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"As long as human rights are violated, there can be no foundation for peace. How can peace grow where speaking the truth is itself a crime?"

Reduce tensions in Tibet, US urges China during bilateral human rights dialogue

August 17, 2015

RTT News, August 14, 2015 - During the 19th round of the U.S.-China Human Rights Dialogue, the United States condemned the Chinese Government's crackdown on lawyers, and called for the immediate release of lawyers still being held and charged with crimes.

Over 250 attorneys, activists, and their family members are being detained, questioned, interrogated, or held incommunicado in China. While most have been released, many are still in custody many reportedly have been denied access to defense counsel. Some have been forced to make televised confessions.

At a Special Briefing on the Human Rights Dialogue, Tom Malinowski, US Assistant Secretary, Bureau of Democracy, Human Rights, and Labor, said these actions run contrary to China's own criminal procedure law.

Malinowski said the US delegation also pointed out that launching such a widespread attack against the legal profession threatens one of the few conduits Chinese citizens have for peaceful redress of grievances, whether they are concerned about corruption or environmental problems or property rights or any other issue.

The US Government also conveyed its deep concern that China's recently passed and ambiguously worded national security law may be used as a legal facade to justify further crackdowns on peaceful expression. Pending NGO, counterterrorism, and cyber laws, all of which suffer from similar problems, were also discussed. Malinowski said the US is particularly concerned about the expansiveness of the draft NGO law, which appears to apply to all foreign non-governmental entities, placing them under the authority of China's ministry of public security, and applying criminal sanctions to ordinary acts that are fundamentally not criminal in character. Enactment of this law in its current form would have profoundly negative effects on the engagement of a wide range of American and other international non-governmental actors in China, according to him.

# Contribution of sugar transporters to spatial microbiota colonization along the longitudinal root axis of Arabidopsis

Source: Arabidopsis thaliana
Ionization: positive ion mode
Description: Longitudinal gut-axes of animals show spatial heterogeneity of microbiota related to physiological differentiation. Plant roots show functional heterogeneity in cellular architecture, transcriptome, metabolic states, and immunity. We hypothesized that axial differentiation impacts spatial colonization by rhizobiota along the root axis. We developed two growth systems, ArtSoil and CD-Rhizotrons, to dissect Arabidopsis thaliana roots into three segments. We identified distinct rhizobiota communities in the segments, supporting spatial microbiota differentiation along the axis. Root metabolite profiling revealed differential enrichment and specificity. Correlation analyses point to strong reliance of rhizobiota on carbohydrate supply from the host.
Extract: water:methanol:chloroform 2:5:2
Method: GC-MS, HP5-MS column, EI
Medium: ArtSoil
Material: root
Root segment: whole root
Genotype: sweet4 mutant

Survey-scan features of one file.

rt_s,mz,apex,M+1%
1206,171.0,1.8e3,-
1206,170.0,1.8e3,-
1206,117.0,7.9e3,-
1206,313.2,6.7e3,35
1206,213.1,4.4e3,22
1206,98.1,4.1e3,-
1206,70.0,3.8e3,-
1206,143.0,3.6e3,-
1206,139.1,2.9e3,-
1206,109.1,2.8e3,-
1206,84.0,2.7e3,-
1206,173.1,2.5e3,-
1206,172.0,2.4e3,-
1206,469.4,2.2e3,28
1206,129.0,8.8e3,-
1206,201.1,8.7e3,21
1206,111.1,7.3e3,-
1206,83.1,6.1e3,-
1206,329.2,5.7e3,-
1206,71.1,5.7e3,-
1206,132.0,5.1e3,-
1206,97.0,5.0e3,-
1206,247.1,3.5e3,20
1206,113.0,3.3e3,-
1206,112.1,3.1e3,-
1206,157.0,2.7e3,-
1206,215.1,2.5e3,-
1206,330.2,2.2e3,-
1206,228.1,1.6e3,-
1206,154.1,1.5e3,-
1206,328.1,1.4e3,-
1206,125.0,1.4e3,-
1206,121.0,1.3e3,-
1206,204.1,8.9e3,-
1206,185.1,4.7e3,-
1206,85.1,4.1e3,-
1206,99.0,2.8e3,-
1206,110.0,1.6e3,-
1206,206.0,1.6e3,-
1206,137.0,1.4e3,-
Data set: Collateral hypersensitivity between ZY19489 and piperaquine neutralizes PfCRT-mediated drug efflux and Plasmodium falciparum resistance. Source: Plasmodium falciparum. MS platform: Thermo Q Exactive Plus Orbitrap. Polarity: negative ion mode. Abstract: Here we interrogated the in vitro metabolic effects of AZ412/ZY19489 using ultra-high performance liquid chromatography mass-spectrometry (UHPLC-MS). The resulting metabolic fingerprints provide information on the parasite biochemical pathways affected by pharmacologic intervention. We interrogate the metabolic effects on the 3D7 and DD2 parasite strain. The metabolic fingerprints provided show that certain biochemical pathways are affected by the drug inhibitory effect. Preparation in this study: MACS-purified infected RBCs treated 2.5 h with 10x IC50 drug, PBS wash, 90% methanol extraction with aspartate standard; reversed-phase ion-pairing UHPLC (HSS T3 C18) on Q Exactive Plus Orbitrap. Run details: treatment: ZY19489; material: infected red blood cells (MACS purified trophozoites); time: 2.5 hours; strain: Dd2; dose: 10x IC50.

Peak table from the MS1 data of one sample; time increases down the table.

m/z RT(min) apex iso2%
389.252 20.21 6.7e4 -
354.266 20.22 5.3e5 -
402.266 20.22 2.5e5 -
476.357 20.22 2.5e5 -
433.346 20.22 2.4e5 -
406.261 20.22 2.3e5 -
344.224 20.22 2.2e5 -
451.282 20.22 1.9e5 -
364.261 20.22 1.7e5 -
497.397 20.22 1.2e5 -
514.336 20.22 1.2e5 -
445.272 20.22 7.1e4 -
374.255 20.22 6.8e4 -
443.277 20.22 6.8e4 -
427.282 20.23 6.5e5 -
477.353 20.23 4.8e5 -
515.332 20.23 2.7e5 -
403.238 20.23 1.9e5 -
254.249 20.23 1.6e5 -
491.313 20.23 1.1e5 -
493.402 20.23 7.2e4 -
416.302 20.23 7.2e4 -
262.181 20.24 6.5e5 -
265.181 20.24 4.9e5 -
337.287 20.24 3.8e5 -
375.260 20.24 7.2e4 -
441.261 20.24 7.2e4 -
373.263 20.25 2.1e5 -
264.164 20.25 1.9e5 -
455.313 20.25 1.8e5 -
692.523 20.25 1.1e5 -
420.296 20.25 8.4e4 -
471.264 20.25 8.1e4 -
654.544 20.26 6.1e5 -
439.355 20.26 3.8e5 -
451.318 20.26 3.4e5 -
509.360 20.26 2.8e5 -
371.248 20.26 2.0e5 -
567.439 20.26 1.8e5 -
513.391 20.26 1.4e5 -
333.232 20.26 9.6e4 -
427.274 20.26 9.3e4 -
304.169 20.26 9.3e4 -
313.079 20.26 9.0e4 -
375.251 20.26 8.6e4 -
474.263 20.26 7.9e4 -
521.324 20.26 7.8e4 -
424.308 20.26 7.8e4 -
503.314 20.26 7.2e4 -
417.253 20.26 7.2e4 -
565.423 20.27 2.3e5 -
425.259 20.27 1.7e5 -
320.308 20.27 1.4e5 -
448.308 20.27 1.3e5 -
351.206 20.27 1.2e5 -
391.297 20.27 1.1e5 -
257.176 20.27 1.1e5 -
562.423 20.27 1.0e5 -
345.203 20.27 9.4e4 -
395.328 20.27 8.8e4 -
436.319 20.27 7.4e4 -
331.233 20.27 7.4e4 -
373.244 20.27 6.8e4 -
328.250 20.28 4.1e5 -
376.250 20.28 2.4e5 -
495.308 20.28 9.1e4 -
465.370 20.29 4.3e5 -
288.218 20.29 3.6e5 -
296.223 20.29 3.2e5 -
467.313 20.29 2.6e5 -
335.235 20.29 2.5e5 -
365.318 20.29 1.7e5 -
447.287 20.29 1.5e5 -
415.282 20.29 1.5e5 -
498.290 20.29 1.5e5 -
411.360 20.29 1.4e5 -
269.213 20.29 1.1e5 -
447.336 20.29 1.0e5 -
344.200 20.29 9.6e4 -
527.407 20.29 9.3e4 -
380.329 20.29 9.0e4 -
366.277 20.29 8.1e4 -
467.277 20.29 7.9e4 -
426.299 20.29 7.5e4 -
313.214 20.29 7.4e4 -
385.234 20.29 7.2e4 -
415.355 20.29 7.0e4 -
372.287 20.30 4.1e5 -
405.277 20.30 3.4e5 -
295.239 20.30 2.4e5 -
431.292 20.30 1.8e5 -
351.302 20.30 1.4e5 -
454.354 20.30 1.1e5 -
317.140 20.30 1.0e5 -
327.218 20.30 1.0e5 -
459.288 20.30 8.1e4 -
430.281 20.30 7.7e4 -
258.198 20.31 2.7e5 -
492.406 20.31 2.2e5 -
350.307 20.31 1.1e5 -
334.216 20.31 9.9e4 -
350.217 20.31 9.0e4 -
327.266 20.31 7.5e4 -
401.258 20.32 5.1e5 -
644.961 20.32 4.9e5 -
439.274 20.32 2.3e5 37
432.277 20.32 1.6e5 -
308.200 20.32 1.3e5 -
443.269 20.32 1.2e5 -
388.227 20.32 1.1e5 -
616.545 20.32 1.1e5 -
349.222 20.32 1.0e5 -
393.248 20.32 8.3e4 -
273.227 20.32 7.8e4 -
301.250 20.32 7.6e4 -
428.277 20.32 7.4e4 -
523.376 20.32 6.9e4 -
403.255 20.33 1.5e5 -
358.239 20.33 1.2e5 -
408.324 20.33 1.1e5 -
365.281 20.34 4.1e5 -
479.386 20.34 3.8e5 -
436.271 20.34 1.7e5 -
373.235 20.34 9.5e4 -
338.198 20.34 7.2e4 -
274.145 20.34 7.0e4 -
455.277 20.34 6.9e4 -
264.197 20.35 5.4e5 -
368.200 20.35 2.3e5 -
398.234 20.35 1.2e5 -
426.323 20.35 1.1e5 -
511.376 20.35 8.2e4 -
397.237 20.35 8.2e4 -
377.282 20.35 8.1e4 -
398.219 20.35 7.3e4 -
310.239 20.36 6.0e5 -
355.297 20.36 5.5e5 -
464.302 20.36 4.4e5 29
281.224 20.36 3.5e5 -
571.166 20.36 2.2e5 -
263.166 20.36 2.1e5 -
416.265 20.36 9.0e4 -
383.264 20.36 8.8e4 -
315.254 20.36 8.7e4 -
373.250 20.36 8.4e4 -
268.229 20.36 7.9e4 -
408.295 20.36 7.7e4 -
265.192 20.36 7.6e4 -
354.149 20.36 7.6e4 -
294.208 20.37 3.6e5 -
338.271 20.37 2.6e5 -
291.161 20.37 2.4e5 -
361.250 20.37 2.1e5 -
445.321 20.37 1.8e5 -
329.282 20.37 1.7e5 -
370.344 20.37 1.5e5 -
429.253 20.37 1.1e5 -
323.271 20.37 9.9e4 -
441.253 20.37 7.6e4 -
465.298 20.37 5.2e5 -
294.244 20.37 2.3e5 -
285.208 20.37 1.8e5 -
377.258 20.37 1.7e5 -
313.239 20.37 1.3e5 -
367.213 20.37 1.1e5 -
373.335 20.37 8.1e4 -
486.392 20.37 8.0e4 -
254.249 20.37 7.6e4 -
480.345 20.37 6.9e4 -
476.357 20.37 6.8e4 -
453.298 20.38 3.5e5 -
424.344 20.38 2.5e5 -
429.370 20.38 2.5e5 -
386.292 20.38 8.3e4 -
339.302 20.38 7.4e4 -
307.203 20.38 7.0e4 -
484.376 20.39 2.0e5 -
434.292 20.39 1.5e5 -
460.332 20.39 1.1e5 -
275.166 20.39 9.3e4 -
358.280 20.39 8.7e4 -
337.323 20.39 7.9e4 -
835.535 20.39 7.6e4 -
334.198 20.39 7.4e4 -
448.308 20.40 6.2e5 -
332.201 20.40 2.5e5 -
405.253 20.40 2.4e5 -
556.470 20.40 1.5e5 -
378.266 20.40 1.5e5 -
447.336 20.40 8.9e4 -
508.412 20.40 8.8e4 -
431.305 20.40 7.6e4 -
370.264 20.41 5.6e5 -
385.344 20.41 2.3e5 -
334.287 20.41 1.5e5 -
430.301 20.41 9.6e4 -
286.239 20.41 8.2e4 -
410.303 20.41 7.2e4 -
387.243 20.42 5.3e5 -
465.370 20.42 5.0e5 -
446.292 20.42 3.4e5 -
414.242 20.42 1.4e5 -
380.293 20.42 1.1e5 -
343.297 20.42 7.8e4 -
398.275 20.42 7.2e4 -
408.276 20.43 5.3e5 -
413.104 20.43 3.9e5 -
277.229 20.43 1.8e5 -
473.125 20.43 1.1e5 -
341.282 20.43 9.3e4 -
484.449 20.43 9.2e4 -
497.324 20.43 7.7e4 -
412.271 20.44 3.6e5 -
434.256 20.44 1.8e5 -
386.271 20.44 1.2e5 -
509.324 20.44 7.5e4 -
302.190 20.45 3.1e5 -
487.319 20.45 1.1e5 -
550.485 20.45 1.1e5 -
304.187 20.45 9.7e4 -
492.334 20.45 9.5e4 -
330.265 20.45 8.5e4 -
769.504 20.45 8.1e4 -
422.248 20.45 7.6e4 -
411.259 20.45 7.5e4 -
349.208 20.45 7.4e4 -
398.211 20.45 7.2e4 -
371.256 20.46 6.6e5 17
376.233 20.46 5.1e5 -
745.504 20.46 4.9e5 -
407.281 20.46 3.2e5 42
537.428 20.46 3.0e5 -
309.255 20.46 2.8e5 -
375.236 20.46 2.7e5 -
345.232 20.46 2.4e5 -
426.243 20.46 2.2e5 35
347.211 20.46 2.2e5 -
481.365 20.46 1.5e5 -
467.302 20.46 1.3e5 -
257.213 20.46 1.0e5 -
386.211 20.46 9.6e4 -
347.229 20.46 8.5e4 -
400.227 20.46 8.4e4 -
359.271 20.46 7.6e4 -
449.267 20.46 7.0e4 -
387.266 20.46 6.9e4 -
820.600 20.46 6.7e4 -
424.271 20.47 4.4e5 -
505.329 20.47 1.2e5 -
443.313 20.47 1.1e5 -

The US side pressed for the release of Gao Yu, a 71-year-old journalist who is in poor health. Washington also highlighted its strong interest in China committing to timely and predictable adjudication of journalist and academic visas and fair and equitable treatment for U.S. news outlets operating in China.

Malinowski said US raised its concerns about the government's recent campaign to remove crosses and demolish Christian churches in Zhejiang province and other regions.

It has been suggested that China could reduce tensions in Tibetan areas by renewing dialogue with the Dalai Lama or his representatives and by respecting the religious practices of Tibetan Buddhists, like their ability to select reincarnate lamas or to handle the deceased with proper rituals. The US side also urged greater access to Tibetan areas by diplomats and journalists on the basis of reciprocity.

Malinowski led an interagency delegation that included representatives from the White House, the Department of Commerce, Justice, the Environmental Protection Agencies - Agency, and several bureaus here at the State Department. Li Junhua, the director general of the international organization's department in the Chinese foreign ministry, led the Chinese side. The Chinese delegation included representatives from a wide range of Chinese Government agencies.

by RTT Staff Writer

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